Fractionation of oxygen and iron isotopes by partial melting processes: Implications for the interpretation of stable isotope signatures in mafic rocks
Additional Document Info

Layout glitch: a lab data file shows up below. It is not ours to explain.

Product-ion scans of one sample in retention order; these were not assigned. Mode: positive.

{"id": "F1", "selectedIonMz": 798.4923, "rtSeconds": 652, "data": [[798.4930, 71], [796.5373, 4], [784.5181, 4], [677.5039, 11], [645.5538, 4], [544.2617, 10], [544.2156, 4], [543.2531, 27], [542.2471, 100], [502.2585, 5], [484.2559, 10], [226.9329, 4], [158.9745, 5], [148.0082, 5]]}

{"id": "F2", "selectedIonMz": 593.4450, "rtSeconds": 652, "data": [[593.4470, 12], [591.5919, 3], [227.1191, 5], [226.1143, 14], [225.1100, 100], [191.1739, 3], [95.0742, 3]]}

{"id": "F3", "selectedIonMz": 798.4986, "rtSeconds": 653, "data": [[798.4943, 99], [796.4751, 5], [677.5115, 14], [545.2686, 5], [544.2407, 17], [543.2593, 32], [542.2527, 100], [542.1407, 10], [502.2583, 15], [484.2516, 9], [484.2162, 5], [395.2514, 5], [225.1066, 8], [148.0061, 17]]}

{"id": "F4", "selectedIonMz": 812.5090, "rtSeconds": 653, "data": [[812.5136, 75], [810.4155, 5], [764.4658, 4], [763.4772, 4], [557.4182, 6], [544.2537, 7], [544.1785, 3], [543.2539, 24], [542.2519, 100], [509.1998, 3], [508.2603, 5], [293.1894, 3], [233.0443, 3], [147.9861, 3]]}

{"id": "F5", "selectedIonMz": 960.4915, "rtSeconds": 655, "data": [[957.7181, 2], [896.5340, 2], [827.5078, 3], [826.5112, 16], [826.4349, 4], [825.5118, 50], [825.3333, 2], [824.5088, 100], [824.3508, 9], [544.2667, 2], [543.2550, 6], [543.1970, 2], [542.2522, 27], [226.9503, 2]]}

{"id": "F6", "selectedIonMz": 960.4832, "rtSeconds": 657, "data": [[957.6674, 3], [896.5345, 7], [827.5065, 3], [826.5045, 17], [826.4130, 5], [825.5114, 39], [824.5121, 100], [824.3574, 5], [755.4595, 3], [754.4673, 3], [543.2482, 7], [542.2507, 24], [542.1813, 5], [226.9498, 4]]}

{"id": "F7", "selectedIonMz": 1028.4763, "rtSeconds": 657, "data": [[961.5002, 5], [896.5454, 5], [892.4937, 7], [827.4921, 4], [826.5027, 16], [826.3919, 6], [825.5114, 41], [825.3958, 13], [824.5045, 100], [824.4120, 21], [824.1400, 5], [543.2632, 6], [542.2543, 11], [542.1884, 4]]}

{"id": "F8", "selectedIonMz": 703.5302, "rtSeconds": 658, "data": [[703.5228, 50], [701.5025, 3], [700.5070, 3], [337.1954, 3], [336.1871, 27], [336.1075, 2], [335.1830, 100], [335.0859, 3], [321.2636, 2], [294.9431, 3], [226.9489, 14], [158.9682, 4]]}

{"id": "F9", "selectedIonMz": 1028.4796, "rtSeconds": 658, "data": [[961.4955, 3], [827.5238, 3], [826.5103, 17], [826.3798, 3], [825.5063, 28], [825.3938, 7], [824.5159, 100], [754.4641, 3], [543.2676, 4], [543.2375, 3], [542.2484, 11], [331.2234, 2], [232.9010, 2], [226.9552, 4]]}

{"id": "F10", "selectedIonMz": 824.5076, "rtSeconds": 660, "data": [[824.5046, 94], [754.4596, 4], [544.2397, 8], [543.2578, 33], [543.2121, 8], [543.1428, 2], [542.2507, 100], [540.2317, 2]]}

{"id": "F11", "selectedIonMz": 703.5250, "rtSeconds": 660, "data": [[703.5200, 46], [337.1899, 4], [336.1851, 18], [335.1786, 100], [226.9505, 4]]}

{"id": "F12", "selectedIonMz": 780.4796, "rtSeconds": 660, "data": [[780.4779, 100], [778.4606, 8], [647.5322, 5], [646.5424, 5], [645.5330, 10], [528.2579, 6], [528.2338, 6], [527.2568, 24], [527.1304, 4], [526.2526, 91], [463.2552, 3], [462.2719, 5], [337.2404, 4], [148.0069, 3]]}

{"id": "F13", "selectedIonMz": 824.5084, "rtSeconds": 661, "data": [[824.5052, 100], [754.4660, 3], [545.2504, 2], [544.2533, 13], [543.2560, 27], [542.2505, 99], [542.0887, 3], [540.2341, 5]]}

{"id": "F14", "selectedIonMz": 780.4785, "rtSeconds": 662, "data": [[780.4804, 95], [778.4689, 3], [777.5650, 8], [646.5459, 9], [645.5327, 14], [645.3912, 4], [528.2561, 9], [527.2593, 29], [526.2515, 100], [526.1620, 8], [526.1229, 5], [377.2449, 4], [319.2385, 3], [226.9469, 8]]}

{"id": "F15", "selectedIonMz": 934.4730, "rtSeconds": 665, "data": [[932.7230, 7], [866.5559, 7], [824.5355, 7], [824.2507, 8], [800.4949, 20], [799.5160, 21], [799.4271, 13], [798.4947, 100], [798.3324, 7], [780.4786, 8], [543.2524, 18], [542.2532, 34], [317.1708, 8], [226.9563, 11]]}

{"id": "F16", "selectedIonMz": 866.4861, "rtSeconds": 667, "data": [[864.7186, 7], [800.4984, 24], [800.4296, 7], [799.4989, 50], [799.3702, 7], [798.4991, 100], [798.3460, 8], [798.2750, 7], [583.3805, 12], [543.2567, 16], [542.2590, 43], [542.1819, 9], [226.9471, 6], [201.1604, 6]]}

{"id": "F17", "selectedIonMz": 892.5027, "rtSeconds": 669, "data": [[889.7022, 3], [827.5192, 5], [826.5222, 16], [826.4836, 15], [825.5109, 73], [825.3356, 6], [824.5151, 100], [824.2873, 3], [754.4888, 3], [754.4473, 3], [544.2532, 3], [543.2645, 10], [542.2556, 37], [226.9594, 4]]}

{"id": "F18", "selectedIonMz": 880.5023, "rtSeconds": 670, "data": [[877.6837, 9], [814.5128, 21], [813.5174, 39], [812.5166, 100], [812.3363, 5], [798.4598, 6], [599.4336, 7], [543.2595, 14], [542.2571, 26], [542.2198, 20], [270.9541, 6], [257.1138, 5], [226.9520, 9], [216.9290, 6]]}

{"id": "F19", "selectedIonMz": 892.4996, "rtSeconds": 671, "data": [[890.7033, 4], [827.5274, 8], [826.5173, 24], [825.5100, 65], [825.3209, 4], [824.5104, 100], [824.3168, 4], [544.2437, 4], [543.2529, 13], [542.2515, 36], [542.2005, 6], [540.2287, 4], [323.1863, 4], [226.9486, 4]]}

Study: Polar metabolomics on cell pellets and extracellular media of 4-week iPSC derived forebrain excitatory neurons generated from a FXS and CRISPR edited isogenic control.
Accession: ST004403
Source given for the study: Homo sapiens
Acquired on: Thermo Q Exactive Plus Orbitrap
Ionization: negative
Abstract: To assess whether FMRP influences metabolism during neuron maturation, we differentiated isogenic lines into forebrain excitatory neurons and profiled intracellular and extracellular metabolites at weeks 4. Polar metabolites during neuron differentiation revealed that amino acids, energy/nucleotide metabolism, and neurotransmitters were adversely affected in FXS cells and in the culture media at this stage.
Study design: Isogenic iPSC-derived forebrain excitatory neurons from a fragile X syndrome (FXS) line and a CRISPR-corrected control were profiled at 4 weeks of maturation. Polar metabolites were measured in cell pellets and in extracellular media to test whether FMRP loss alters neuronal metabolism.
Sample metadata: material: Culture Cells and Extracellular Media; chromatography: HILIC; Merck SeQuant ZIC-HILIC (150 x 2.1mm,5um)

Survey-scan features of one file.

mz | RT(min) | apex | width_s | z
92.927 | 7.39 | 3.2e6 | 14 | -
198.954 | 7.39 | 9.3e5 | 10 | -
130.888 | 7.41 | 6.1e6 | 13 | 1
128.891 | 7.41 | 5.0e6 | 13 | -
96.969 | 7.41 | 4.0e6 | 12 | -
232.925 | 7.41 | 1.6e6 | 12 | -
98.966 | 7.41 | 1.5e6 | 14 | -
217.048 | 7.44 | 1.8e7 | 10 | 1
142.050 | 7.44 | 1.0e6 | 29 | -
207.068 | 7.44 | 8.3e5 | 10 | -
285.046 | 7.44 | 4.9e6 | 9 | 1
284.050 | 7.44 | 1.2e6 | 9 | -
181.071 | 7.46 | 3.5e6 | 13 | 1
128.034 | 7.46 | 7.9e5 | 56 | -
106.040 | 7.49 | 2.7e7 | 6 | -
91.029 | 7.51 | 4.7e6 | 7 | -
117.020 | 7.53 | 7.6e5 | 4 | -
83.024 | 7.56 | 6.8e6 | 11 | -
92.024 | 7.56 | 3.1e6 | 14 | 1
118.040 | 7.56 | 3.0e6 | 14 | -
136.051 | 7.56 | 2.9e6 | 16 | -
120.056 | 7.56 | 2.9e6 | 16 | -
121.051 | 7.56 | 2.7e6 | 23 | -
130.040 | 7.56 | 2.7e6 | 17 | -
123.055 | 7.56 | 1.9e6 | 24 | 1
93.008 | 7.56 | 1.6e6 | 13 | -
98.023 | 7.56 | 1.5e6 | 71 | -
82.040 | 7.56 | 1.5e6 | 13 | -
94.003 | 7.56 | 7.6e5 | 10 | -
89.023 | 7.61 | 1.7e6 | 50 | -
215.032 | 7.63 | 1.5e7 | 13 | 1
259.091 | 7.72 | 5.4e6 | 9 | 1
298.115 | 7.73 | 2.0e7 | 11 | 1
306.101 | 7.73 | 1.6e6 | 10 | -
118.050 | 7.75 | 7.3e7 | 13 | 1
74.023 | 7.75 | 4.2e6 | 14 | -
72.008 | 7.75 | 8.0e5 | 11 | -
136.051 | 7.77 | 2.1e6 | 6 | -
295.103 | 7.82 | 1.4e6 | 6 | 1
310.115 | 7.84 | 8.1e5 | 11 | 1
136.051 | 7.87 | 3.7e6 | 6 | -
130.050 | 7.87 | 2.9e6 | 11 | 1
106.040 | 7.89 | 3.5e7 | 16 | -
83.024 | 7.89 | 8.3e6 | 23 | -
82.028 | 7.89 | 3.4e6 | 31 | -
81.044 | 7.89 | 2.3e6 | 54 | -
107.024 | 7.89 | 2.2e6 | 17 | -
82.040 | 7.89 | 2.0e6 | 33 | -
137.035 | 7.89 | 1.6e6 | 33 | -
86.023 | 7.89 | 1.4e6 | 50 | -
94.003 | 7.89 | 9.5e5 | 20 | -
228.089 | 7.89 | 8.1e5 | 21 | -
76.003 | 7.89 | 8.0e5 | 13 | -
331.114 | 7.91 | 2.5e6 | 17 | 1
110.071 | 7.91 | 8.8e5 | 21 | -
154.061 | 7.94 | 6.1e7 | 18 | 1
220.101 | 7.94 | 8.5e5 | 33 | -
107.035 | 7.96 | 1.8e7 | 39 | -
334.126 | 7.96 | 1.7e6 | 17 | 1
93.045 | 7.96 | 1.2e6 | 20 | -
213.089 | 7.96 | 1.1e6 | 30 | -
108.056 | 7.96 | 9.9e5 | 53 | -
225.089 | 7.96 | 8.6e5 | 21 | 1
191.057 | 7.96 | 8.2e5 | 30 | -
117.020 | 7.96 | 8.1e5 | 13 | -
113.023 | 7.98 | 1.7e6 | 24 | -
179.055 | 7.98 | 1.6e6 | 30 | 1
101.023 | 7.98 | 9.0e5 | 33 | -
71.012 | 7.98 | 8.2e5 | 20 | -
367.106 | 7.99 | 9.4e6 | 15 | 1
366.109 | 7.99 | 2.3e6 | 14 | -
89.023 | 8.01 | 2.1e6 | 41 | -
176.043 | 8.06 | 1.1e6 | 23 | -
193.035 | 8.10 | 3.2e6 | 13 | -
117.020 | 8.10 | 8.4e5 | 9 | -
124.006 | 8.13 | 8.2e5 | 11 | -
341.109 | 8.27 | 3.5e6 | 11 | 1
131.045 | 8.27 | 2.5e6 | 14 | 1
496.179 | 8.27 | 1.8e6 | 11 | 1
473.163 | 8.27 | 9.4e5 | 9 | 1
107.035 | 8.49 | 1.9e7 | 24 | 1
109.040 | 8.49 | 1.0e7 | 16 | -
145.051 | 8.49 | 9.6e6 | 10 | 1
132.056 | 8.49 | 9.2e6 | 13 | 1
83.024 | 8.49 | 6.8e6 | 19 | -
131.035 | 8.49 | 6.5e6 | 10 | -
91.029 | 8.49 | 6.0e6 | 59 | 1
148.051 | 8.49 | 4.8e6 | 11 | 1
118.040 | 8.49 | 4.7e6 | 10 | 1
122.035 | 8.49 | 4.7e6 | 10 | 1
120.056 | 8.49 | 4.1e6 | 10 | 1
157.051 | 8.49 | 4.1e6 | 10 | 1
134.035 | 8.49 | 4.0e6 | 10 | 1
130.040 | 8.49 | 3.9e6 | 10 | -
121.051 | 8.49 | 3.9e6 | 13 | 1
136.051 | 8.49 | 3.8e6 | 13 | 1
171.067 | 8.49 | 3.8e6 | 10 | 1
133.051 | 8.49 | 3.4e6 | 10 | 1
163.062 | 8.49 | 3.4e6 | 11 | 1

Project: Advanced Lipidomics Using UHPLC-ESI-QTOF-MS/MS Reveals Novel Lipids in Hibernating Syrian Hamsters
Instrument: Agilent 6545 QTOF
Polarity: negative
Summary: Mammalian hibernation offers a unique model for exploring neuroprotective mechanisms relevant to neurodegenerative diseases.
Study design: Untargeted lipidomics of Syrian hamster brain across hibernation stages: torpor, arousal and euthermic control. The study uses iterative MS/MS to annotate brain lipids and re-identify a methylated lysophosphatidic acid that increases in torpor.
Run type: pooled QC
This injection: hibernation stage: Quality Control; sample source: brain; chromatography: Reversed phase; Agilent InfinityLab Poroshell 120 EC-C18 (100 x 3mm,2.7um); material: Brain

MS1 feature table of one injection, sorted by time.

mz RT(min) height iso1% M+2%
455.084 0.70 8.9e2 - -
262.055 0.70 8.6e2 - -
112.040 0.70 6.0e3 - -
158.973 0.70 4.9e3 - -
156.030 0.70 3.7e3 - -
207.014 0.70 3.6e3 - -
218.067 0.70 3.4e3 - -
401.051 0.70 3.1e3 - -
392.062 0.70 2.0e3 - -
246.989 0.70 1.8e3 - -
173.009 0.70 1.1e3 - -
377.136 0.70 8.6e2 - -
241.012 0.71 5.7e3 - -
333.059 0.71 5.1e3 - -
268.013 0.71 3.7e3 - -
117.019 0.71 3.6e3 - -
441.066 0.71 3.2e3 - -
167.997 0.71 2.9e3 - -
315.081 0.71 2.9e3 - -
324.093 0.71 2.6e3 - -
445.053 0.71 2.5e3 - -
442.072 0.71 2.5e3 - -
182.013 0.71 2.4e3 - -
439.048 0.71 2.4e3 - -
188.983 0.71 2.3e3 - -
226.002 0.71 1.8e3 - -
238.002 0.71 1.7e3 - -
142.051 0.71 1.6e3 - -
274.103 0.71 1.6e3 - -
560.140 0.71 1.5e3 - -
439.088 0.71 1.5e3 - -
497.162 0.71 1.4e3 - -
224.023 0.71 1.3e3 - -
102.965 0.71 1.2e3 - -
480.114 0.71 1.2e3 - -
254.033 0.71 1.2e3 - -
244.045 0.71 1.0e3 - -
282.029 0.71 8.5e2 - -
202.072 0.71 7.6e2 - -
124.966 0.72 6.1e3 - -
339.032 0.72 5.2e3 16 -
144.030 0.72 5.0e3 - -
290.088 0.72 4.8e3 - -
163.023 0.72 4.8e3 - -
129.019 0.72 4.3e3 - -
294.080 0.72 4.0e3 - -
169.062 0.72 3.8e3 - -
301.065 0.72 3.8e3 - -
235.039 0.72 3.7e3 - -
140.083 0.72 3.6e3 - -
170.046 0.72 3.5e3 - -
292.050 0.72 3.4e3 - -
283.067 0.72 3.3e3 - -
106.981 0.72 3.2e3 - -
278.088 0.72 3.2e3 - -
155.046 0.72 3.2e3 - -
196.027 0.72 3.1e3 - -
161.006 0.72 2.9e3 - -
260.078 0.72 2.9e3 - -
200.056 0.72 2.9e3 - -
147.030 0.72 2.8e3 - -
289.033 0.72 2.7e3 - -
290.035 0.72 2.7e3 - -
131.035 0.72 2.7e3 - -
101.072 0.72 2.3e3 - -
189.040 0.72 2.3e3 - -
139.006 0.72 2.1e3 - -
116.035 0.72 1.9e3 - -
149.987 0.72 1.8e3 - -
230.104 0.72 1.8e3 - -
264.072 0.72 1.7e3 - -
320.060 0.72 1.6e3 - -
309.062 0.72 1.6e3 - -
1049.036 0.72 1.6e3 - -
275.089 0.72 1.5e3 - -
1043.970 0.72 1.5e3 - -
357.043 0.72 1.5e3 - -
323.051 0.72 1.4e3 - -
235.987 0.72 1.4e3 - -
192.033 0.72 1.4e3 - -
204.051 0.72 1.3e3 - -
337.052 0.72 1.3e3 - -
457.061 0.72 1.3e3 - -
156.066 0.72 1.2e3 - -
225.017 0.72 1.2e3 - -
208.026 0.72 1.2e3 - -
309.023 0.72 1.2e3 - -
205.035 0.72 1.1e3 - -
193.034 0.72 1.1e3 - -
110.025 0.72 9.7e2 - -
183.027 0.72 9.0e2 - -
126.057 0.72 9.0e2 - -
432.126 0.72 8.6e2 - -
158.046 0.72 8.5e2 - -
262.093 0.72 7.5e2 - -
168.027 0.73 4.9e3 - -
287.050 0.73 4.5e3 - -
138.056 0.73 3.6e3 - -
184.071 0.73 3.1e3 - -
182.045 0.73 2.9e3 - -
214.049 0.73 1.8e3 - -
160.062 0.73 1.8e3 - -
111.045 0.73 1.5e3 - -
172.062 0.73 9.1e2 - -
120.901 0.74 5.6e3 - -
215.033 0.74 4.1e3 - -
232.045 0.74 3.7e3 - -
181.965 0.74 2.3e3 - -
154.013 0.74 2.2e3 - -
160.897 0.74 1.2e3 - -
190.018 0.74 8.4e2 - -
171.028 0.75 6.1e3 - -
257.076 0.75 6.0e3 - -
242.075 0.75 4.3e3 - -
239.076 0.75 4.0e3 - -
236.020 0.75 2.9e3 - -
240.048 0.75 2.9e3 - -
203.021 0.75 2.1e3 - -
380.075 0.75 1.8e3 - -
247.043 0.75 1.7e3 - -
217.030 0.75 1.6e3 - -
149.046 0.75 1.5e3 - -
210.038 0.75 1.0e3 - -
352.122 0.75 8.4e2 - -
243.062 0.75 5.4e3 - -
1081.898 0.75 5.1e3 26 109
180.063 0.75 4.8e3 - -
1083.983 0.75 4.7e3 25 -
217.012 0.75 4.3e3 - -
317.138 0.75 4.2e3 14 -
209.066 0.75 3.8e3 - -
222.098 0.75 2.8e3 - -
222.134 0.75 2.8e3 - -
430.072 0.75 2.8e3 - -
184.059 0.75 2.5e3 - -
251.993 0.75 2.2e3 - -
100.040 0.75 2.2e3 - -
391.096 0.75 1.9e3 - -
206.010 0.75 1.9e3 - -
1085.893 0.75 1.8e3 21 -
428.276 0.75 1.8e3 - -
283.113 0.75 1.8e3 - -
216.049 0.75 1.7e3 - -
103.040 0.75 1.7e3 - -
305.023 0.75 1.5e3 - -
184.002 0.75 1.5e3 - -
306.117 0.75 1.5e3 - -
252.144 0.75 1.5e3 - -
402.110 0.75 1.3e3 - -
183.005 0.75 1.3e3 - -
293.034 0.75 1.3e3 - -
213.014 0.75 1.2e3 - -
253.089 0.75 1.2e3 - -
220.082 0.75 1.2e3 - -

Recycling of oceanic crust into the deep mantle via subduction is a widely accepted mechanism for creating compositional heterogeneity in the upper mantle and for explaining the distinct geochemistry of mantle plumes. The oxygen isotope ratios (delta(18)O) of Some ocean island basalts (OIB) span values both above and below that of unmetasomatised upper mantle (5.5 +/- 0.4 parts per thousand) and provide support for this hypothesis, as it is widely assumed that most variations in delta(18)O are produced by near-surface low-temperature processes. Here we show a significant linear relationship between delta(18)O and stable iron isotope ratios (delta(57)Fe) in a suite of pristine eclogite xenoliths. The delta(18)O values of both bulk samples and garnets range from values within error of normal mantle to significantly lighter values. The observed range and correlation between delta(18)O and delta(57)Fe is unlikely to be inherited from oceanic crust, as delta(57)Fe values determined for samples of hydrothermally altered oceanic crust do not differ significantly from the mantle value and show no correlation with delta(18)O. It is proposed that the correlated delta(57)Fe and delta(18)O variations in this particular eclogite suite are predominantly related to isotopic fractionation by disequilibrium partial melting although modification by melt percolation processes cannot be ruled out. Fractionation of Fe and 0 isotopes by removal of partial melt enriched in isotopically heavy Fe and O is supported by negative correlations between bulk sample delta(57)Fe and Cr content and bulk sample and garnet delta(18)O and Sc contents, as Cr and Sc are elements that become enriched in garnet-and pyroxene-bearing melt residues. Melt extraction could take place either during subduction, where the eclogites represent the residues of melted oceanic lithosphere, or could take place during long-term residence within the lithospheric mantle, in which case the protoliths of the eclogites could be of either crustal or mantle origin. This modification of both delta(57)Fe and delta(18)O by melting processes and specifically the production of low-delta(18)O signatures in mafic rocks implies that some of the isotopically light delta(18)O values observed in OIB and eclogite xenoliths may not necessarily reflect near-surface processes or components. (C) 2009 Elsevier B.V. All rights reserved.